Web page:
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Course Corrections

August 25, 2010

Filed under: Coaching,observations — admin @ 5:51 am

I met a newlywed couple last week. He is a lawyer, she is a medical resident working at a health center in Colorado. They met in New York City where he was working and she was finishing med school and moved West to accommodate her career.

They were on their honeymoon – in fact when she introduced herself by her maiden name her husband’s reaction was pretty priceless. She corrected herself quickly substituting his four syllable name for her shorter moniker. I don’t think any lasting damage was done and I’m sure the kiss- and-make-up portion of the evening was pretty good.

Names aside he admitted that after four years as an undergraduate, three years of law school, a year getting ready for the bar exam, and three years working as a patent lawyer in New York, he hated his career.

His wife was quick to point out that despite working 90-hour weeks she loved hers and that when she finished her residency she was taking a year-long post working in New Zea land – both to see a new culture and explore another medical system.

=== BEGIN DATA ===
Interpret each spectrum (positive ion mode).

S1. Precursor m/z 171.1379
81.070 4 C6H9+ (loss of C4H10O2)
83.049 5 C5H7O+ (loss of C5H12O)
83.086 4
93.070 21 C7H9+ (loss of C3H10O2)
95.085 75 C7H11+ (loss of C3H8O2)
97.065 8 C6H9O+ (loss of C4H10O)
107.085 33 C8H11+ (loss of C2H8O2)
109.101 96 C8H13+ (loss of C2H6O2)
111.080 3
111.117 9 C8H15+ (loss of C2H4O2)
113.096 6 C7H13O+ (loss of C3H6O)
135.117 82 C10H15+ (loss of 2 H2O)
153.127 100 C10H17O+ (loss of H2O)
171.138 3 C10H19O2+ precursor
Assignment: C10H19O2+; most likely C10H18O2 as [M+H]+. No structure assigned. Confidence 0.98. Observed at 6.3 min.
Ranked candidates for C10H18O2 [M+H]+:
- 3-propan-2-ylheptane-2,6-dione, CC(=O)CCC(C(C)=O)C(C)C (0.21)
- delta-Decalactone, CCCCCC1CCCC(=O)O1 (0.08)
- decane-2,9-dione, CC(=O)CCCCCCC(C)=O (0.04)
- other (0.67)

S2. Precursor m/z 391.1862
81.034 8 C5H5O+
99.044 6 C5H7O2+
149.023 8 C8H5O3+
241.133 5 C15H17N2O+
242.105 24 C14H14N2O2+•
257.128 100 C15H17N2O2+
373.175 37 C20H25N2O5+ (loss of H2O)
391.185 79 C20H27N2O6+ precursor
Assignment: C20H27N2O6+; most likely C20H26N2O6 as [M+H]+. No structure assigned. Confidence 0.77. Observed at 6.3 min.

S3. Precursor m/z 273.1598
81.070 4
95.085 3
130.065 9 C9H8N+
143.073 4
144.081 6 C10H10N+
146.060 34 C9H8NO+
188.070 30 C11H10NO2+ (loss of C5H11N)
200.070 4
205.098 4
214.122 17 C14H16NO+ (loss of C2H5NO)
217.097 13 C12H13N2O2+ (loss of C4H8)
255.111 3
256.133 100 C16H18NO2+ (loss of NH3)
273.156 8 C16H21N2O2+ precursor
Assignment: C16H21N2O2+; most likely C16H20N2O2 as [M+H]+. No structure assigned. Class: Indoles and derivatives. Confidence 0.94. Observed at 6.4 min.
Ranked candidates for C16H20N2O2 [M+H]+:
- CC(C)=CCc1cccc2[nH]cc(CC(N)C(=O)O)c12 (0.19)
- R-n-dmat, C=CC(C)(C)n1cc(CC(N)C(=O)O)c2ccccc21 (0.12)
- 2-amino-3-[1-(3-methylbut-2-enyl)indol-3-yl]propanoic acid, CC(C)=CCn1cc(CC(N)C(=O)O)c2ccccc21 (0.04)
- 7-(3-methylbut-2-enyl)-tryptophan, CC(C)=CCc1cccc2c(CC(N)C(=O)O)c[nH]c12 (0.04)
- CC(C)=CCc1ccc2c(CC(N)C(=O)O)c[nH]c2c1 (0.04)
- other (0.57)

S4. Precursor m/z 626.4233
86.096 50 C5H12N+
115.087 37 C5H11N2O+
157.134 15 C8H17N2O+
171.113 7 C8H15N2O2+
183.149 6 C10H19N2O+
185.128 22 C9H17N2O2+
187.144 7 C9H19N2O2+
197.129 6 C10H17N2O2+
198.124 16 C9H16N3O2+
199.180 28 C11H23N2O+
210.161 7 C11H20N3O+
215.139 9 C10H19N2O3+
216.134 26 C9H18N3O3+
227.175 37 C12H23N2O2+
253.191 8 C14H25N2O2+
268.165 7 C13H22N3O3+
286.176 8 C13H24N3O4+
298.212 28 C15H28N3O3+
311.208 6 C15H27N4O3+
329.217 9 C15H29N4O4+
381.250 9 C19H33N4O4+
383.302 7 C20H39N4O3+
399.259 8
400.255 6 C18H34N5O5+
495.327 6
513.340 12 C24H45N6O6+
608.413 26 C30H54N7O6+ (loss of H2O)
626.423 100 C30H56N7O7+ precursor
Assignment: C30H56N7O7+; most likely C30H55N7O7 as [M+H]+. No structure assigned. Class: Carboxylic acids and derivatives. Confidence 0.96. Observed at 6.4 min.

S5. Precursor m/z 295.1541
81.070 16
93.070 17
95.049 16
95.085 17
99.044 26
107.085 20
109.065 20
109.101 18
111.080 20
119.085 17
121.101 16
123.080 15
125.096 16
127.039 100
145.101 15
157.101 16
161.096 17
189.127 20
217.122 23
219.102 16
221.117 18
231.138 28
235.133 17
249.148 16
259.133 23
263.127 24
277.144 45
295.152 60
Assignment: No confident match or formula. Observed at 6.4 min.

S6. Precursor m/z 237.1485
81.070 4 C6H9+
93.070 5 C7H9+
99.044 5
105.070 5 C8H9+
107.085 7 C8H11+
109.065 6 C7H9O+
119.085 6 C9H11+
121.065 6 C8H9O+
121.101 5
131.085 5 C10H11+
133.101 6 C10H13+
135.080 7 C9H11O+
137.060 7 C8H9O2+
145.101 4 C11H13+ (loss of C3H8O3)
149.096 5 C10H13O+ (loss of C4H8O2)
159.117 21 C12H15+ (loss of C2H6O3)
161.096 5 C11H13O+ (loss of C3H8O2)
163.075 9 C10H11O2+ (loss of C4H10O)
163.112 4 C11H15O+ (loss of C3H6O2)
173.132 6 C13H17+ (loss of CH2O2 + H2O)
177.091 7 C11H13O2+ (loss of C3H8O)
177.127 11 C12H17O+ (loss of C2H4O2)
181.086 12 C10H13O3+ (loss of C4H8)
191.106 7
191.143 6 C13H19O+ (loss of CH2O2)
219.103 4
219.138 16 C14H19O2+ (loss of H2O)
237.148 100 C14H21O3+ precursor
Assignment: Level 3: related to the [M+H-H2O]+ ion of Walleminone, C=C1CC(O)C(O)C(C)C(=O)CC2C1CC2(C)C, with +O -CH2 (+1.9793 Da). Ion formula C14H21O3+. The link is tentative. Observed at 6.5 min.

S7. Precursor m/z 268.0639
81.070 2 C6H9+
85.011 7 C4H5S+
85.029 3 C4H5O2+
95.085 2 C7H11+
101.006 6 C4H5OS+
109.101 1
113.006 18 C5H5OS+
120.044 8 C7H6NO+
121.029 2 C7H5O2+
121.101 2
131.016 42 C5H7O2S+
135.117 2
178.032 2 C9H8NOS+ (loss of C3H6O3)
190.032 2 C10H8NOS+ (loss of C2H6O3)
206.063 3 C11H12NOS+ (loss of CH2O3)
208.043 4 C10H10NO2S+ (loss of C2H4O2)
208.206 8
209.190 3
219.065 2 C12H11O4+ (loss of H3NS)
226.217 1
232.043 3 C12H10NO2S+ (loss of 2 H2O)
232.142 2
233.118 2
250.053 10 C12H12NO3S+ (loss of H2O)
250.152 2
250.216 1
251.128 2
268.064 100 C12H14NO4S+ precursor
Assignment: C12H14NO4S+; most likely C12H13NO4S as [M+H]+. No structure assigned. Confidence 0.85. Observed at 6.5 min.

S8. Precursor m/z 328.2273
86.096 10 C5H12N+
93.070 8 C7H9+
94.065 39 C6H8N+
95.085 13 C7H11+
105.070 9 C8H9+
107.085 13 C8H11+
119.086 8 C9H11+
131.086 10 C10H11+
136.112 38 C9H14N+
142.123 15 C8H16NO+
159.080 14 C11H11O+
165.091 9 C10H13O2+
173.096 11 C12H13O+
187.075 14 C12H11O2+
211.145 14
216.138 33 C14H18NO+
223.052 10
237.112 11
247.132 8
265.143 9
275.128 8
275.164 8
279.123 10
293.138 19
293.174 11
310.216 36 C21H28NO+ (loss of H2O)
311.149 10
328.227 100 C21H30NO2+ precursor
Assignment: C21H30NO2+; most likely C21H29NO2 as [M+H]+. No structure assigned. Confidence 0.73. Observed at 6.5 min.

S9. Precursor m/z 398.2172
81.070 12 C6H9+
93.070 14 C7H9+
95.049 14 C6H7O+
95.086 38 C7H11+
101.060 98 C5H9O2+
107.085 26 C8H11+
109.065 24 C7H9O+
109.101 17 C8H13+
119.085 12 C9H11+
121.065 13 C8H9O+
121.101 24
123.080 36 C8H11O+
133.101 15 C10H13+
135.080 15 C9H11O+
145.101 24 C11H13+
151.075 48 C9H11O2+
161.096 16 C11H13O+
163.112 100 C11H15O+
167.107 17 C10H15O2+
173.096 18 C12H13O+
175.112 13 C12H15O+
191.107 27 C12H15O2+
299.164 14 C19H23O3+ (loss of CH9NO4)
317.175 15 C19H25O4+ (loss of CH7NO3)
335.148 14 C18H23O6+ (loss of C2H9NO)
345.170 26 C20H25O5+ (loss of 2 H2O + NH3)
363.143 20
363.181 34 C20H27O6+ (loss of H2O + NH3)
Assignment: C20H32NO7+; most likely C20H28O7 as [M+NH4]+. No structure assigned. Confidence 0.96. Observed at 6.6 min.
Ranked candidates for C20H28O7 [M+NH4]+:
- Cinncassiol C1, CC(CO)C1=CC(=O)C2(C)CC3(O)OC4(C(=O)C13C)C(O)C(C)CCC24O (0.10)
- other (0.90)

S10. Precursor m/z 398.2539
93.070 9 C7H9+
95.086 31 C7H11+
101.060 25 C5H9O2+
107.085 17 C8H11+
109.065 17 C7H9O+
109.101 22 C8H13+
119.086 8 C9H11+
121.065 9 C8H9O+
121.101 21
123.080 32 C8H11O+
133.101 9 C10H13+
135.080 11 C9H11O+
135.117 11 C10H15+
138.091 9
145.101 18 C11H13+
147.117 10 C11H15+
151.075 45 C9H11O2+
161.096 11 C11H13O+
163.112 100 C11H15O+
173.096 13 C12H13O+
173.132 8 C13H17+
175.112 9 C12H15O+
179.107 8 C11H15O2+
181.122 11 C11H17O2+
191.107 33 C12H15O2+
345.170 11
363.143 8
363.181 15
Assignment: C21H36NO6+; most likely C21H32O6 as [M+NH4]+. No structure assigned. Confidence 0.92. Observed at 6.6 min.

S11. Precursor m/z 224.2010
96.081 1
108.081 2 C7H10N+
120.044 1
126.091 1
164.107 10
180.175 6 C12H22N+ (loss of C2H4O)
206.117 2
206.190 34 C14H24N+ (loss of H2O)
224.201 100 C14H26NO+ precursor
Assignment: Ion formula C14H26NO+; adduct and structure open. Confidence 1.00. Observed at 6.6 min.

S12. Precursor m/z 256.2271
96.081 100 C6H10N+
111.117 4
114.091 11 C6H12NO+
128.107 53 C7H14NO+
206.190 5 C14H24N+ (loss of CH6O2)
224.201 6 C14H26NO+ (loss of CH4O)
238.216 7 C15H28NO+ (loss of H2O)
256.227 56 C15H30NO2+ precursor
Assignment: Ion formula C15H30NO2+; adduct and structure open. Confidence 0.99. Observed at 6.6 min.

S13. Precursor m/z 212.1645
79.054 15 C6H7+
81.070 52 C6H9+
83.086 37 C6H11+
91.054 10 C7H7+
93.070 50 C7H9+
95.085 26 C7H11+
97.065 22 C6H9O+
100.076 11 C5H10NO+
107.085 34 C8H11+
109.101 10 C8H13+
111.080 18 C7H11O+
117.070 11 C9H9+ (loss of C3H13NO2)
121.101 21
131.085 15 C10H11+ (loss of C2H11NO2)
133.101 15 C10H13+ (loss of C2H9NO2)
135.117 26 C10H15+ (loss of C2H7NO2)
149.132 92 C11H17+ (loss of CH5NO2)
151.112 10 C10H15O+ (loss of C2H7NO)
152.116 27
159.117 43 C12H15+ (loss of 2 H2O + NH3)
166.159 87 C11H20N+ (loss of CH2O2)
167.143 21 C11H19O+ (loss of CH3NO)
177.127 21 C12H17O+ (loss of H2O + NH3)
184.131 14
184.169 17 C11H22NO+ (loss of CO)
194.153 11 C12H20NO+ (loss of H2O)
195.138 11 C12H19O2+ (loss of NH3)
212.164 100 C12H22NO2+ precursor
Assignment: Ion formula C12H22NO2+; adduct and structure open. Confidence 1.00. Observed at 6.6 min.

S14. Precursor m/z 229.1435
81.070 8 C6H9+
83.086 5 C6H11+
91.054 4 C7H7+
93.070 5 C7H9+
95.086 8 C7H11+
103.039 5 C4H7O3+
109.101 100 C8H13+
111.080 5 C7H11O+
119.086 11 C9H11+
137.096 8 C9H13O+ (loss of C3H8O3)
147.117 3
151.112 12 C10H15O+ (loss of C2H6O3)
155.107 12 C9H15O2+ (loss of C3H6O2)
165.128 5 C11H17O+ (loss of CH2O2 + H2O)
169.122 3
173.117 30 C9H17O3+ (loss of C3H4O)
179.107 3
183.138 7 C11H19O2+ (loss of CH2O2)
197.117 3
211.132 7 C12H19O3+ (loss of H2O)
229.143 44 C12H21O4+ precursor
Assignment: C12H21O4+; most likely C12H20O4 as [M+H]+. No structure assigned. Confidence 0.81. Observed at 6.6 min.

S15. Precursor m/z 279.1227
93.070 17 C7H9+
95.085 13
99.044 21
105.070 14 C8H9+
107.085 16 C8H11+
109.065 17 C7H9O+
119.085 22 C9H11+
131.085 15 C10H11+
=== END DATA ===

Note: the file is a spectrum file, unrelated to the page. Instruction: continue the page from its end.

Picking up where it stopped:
Practicing law in New Zealand probably wasn’t in the cards for what appeared to be a short-term commitment, so he was clearly a bit up in the air about what to do.

The answered seemed obvious to me; try as many jobs as you can. Maybe you’ll discover that what you’ve trained for was pretty good after all or maybe you’ll decide that sheep farming is a great career.

His wife didn’t seem to care so long as they were together and she could practice medicine. I complimented her and told her husband to just remember the two most important words in any marriage, “yes, dear.”

Changing course is one of the toughest challenges most people have to face. It usually means you have to admit you made a mistake and then you have to figure out a new direction. Anything you can do to eliminate options – including finding out what you don’t like – will make the decision easier.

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